(Boris Schlossberg and Kathy Lien, two of the leading experts on foreign-currency trading and other investments, join the Money and Markets Afternoon Edition team. Once a week, we will present their financial insight after the day’s market close. Today, Boris Schlossberg writes about investing at the RIGHT price.)
The Gordon-Gekko-I-am-Master-of-the-Universe stereotype of Wall Street is actually not how true wealth is built. “Have a hunch, bet a bunch” is not the cornerstone of success of the great investors.
If you listen carefully to what Buffett says, you realize that wealth is built by giving yourself a much bigger “margin for error” than most people think is necessary. In his latest letter to the shareholders, Buffett talks about the insurance business. He states that it is not enough to just understand the risks involved in the transaction and to price that risk correctly. To be truly successful in business, you need to be able to walk away if the buyer of the policy isn’t willing to pay your price.
|The right stock – at the RIGHT price.|
This, I think, is the core secret for all trading and investing success. Simply put, Buffett’s advice boils down to just two simple ideas — know the full cost of your risk and don’t chase price. When you look at the way Buffett invests, it has very little to do with picking a great stock (although he certainly tries to do his homework) and much more to do with picking a decent stock at a good price.
As investors and traders, we all have our narratives for where the market will go. But if we are honest with ourselves, we’ll admit that no matter how much research we do, the accuracy of our forecasts is largely taken out of our hands. The world is too complex, developments happen faster or slower than we think and, of course, human beings are rarely rational and their behavior is often bewilderingly unpredictable.
Even if you are right, you can be wrong.
|“Even if you are right, you can be wrong.”|
A few months back, you may have seen a movie called “The Big Short.” Christian Bale portrays Mike Burry who, as one of the heroes of the film, walks away with billions in profits by betting on the subprime crisis. Yet what is lost on almost everyone in the audience is the fact that Burry only won his bet by literally taking his investors’ money hostage.
Although he was absolutely right in his investment thesis, the markets refused to move his way for a very long time. Meanwhile, he was forced to pay premiums to keep his bets alive, which led to near-term losses and calls by his investors to abandon the strategy. Had Burry not had the clause in his contract that allowed him to lock in his investors’ money — in short, had he not had the “margin of error” to consider the absolute worst scenario — his bets would have ended worthless and he would have been just another woudda-coudda-shoudda chump on Wall Street instead of becoming a celebrity investor.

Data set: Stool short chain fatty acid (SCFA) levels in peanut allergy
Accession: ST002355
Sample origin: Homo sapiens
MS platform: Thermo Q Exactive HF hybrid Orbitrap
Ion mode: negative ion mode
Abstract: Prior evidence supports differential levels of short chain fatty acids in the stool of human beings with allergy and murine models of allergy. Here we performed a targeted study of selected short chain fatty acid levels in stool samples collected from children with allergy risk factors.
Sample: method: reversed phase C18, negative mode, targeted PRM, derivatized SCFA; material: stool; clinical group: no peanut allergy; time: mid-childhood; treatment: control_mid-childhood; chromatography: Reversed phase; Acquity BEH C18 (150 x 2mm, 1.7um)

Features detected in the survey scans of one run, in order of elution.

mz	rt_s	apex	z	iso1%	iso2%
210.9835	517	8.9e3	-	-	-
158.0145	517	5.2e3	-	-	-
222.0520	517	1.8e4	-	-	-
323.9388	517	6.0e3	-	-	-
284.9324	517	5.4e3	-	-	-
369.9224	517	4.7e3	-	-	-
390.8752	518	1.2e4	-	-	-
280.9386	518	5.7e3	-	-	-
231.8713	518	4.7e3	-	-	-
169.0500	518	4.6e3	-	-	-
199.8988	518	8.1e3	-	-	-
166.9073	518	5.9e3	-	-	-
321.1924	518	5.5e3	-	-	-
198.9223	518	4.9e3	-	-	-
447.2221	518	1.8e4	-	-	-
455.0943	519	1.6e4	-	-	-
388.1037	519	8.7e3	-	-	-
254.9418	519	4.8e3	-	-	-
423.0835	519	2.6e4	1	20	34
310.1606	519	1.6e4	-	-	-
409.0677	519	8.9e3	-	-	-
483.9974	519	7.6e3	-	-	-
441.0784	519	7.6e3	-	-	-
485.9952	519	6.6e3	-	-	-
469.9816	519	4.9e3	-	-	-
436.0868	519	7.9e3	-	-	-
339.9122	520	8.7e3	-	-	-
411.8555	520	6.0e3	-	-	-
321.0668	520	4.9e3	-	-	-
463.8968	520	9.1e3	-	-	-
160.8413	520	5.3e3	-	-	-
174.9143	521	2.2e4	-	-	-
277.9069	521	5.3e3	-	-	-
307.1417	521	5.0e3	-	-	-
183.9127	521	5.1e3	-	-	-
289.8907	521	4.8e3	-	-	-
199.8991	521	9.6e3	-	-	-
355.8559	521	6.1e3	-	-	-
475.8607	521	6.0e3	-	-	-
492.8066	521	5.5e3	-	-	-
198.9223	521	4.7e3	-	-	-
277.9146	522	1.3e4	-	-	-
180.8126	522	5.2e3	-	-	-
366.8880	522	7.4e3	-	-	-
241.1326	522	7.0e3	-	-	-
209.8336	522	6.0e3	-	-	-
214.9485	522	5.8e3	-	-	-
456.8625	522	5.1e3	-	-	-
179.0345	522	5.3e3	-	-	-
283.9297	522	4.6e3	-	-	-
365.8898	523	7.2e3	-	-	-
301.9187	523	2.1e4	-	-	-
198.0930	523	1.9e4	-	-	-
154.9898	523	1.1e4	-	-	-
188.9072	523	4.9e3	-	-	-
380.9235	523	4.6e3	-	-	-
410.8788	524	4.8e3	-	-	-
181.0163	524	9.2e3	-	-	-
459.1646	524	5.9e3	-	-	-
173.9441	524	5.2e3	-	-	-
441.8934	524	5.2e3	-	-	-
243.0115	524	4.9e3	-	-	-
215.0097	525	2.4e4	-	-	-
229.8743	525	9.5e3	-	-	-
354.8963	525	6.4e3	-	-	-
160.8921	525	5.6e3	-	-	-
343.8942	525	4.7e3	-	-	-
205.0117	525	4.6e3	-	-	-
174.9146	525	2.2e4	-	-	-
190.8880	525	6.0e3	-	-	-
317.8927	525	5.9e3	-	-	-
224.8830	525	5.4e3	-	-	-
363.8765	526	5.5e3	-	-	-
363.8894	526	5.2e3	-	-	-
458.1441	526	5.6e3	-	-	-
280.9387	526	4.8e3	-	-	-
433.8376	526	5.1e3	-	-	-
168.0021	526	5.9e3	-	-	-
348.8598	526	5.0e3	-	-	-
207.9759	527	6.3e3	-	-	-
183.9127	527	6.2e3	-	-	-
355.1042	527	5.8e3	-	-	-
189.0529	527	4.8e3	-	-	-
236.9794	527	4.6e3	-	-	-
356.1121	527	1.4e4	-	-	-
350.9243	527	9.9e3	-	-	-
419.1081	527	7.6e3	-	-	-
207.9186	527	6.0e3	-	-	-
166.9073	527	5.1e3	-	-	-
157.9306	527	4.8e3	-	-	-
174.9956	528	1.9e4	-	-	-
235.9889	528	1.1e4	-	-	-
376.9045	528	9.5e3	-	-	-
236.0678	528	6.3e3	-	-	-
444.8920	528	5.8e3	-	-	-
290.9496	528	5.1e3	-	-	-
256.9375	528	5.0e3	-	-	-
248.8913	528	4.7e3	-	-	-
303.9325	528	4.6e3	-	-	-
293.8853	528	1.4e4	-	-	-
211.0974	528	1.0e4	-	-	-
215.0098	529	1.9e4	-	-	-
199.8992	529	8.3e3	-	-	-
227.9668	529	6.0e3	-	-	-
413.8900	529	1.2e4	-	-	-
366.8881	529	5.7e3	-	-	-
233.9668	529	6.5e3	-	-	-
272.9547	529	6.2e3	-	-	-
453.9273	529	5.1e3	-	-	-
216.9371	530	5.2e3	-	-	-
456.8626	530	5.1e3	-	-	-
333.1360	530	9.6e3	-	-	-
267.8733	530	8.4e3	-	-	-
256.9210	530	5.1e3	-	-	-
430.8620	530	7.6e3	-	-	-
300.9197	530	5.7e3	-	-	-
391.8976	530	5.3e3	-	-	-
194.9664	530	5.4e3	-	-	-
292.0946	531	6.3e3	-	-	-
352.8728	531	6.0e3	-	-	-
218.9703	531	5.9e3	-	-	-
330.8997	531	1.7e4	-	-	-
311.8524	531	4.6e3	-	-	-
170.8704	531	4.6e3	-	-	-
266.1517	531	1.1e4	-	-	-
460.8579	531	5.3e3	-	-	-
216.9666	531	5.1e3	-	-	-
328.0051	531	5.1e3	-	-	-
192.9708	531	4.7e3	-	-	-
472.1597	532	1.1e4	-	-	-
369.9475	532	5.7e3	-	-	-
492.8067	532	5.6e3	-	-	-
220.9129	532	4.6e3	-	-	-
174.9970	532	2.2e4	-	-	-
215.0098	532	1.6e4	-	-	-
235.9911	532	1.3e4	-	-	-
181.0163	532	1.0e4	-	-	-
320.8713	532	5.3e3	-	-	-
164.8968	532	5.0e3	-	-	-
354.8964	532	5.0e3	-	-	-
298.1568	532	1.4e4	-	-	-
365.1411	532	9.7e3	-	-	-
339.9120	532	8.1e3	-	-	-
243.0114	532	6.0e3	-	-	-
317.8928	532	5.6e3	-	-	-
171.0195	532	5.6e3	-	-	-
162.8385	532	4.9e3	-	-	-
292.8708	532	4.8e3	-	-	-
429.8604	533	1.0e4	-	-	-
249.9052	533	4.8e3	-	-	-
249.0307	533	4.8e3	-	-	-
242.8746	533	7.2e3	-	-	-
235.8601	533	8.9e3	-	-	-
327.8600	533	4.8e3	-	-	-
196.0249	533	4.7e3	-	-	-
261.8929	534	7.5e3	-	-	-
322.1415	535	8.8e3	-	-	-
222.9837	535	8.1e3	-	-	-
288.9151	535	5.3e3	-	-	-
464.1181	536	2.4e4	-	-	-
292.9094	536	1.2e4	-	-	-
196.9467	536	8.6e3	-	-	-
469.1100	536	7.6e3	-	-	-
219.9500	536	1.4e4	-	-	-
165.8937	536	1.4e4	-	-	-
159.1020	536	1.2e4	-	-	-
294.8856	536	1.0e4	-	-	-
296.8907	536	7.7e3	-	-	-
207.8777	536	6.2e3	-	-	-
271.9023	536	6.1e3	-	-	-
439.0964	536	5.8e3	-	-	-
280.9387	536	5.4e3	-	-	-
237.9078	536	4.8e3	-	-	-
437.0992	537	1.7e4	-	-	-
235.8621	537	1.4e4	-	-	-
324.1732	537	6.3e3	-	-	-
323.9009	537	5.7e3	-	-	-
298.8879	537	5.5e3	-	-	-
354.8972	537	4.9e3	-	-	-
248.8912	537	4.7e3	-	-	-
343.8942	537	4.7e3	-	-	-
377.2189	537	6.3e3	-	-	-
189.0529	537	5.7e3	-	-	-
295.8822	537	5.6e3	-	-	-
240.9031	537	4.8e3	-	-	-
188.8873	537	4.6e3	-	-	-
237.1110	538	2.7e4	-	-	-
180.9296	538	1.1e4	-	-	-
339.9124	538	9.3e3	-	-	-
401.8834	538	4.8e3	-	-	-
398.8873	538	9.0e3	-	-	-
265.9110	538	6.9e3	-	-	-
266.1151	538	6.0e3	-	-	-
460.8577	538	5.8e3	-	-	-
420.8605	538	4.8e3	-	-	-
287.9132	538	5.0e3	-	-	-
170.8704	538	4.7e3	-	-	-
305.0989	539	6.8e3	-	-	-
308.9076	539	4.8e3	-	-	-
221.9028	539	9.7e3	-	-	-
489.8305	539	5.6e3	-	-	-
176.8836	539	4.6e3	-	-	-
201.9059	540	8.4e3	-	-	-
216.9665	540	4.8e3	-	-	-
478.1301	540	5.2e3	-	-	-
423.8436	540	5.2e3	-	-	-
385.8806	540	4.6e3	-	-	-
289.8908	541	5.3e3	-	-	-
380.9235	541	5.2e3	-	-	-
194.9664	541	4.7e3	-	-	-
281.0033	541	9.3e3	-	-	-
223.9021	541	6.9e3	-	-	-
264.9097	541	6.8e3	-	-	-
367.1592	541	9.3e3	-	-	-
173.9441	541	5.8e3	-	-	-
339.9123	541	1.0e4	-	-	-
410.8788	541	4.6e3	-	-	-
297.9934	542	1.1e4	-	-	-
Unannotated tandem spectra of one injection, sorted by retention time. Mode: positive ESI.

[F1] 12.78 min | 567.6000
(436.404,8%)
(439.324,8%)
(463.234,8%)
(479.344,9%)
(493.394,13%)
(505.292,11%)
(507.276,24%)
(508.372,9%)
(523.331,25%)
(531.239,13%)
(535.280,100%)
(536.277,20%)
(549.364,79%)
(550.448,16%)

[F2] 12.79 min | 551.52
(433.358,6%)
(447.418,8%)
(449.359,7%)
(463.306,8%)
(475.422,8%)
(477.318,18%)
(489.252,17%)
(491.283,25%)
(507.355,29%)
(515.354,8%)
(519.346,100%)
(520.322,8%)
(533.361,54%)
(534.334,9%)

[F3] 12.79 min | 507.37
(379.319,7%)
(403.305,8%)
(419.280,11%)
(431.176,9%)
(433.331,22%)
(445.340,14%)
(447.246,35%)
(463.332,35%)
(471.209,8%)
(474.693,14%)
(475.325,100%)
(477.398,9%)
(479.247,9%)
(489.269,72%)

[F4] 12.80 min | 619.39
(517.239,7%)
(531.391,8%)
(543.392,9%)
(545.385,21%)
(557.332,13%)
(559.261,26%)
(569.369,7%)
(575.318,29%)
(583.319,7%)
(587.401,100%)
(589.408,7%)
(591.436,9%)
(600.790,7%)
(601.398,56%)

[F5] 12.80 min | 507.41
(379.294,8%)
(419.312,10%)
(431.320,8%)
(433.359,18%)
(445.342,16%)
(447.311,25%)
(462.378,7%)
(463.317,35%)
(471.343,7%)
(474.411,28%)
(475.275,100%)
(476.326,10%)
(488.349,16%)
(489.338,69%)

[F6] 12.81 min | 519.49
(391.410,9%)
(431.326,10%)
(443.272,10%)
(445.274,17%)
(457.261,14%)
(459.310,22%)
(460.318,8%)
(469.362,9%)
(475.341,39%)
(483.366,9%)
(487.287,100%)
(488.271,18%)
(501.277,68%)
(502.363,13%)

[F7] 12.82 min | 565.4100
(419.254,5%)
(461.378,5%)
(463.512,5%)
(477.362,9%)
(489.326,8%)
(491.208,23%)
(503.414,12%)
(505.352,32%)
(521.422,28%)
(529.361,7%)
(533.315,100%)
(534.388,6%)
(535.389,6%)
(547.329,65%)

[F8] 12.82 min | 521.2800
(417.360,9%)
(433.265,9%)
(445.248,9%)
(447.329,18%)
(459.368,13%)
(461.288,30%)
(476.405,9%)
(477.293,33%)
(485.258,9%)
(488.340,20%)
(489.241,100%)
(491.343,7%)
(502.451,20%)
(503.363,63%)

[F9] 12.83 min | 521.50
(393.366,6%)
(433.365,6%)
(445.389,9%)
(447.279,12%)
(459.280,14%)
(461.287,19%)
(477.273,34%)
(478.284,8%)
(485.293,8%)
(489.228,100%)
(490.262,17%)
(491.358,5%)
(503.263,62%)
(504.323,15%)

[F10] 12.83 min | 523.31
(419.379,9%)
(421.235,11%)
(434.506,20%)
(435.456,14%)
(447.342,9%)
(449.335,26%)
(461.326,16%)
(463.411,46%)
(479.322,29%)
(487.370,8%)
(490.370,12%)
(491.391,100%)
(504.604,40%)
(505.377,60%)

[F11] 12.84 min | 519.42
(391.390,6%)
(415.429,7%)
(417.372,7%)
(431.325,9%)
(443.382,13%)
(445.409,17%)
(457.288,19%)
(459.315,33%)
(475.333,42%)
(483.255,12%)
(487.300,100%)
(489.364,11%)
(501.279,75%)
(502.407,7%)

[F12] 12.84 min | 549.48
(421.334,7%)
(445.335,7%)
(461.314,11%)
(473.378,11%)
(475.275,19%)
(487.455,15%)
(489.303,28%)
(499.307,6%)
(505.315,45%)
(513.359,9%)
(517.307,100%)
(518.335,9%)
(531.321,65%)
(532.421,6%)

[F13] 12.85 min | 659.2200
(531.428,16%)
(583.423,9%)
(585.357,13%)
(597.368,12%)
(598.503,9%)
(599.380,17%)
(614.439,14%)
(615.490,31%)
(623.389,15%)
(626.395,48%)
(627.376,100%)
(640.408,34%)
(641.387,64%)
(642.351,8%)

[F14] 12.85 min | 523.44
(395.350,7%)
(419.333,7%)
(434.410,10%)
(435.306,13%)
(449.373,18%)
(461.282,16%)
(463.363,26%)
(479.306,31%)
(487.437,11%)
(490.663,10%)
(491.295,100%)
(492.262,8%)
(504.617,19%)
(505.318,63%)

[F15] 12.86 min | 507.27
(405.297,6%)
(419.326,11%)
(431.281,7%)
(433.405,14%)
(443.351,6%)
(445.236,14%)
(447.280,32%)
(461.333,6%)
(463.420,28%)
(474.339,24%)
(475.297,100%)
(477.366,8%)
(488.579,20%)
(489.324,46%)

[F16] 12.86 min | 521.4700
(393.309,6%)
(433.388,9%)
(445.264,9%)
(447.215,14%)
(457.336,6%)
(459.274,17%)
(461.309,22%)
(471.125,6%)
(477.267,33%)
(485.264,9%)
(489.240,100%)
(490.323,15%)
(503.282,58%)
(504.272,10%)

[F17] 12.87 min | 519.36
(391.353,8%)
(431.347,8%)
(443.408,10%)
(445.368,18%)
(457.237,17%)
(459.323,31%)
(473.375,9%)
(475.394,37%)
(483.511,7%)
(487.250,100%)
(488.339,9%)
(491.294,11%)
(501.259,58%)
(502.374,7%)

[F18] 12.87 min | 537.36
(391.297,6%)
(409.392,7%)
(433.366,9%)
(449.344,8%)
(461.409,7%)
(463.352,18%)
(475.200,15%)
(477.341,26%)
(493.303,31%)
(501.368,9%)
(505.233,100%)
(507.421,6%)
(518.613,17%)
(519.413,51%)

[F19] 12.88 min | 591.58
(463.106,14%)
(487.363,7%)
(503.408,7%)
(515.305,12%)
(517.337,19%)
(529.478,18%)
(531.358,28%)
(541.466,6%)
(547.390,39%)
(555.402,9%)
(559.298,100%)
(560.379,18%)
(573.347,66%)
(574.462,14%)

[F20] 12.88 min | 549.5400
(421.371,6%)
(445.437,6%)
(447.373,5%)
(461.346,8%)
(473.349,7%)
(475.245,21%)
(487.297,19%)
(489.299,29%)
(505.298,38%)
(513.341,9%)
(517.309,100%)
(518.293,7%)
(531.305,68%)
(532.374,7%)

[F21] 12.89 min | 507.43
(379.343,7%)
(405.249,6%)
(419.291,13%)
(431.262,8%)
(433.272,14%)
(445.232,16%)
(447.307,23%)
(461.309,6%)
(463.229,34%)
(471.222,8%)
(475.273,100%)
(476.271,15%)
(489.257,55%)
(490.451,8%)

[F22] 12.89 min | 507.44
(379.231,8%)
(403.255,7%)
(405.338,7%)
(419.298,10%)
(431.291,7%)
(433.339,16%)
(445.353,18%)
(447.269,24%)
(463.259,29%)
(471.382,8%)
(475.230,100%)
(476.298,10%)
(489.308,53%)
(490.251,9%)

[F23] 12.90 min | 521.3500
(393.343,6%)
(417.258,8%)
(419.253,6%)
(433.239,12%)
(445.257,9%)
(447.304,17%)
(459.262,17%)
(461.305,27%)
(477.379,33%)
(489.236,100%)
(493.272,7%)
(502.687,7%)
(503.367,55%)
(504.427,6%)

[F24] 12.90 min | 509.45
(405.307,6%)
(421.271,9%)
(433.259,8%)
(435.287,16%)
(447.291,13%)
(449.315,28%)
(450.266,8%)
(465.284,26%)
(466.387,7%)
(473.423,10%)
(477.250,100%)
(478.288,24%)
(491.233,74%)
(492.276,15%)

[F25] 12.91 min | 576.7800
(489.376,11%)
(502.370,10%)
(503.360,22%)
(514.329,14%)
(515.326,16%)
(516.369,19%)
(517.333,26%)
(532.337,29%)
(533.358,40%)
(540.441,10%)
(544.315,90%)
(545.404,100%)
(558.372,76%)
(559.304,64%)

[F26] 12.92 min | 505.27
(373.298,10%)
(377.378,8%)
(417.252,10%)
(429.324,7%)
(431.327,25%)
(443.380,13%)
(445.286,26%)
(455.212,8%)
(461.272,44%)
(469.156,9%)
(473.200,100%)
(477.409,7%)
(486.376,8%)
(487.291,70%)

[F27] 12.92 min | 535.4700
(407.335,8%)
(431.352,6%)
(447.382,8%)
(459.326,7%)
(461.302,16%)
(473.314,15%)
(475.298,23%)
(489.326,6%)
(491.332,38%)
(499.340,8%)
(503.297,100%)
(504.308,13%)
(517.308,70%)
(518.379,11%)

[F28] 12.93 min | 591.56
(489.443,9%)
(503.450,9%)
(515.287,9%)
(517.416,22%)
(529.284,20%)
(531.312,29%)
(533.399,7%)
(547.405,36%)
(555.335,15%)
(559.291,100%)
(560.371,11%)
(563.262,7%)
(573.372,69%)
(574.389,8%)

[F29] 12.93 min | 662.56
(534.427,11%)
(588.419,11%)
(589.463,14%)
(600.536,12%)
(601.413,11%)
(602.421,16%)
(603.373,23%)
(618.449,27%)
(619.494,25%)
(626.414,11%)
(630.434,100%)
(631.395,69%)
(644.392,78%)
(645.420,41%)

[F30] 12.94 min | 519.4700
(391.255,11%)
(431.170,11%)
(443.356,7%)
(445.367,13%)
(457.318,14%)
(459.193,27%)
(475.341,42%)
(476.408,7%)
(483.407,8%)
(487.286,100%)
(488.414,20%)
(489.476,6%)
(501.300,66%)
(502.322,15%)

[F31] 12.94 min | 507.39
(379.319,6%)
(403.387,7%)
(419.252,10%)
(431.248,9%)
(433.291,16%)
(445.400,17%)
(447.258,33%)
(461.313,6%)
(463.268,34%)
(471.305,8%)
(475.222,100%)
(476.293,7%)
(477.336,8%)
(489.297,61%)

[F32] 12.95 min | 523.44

What Buffett teaches is that we can only control two things — the amount of risk we take on and the price we are willing to pay. One is intimately tied to the other.
Buffett and I could not be more different. As a long-term investor, he trades time for money; as a short-term trader, I try to time my money and flip it over as fast as possible. But I’d like to think we both have a healthy respect for risk and, more importantly, the discipline to never chase price, which hopefully puts me on the same road to financial success, albeit via a different path.
P.S. I am sincerely sorry — but I may have been wrong about the euro.
A few weeks ago, I told everyone who’d listen the European currency was going to continue its long slide to oblivion. Now, I’m not so sure.
I just uncovered a BIG reason why it could crash and burn at virtually any moment …
And if it does, you could be looking at gains of nearly 1,000%.
I explain everything HERE. It’s the recording of a phone call I made to my business partner Kathy Lien.
— Boris Schlossberg
The average Wall Street bonus paid decreased 9% in 2015 to $146,200, as industry profits fell 10.5% in the year, according to data supplied by the Office of the New York State Comptroller. “Wall Street bonuses and profits fell in 2015, reflecting a challenging year in the financial markets,” New York State Comptroller Thomas DiNapoli said. He added that the weakness in the global economy and the volatility of markets could also lead to lower profits for this year.
The average price for a gallon of gasoline in the U.S. is increasing and is expected to keep rising through spring, the AAA motor club said. AAA said the national average retail price for a gallon of regular unleaded gasoline was $1.81 on Tuesday, six cents (3%) higher than the previous week. AAA added that the price increase over the past week was one of the highest so far this year.
Three major companies have suspended their relationships with Maria Sharapova after the tennis star failed a drug test. The companies, Nike, TAG Heuer and Porsche, made the decision after Sharapova admitted she failed the test. She said the drug meldonium, which she took for 10 years, was prescribed by a doctor and was not on the banned list until the rules changed on Jan. 1. She said she has a magnesium deficiency and a family history of diabetes. The drug has long been thought to be used by athletes, especially in Eastern Europe and Russia, to boost endurance and help recovery. In 2010, Sharapova signed a deal with Nike worth $70 million over eight years. Nike said it was suspending its relationship with Sharapova while the investigation continued.
The Money and Markets team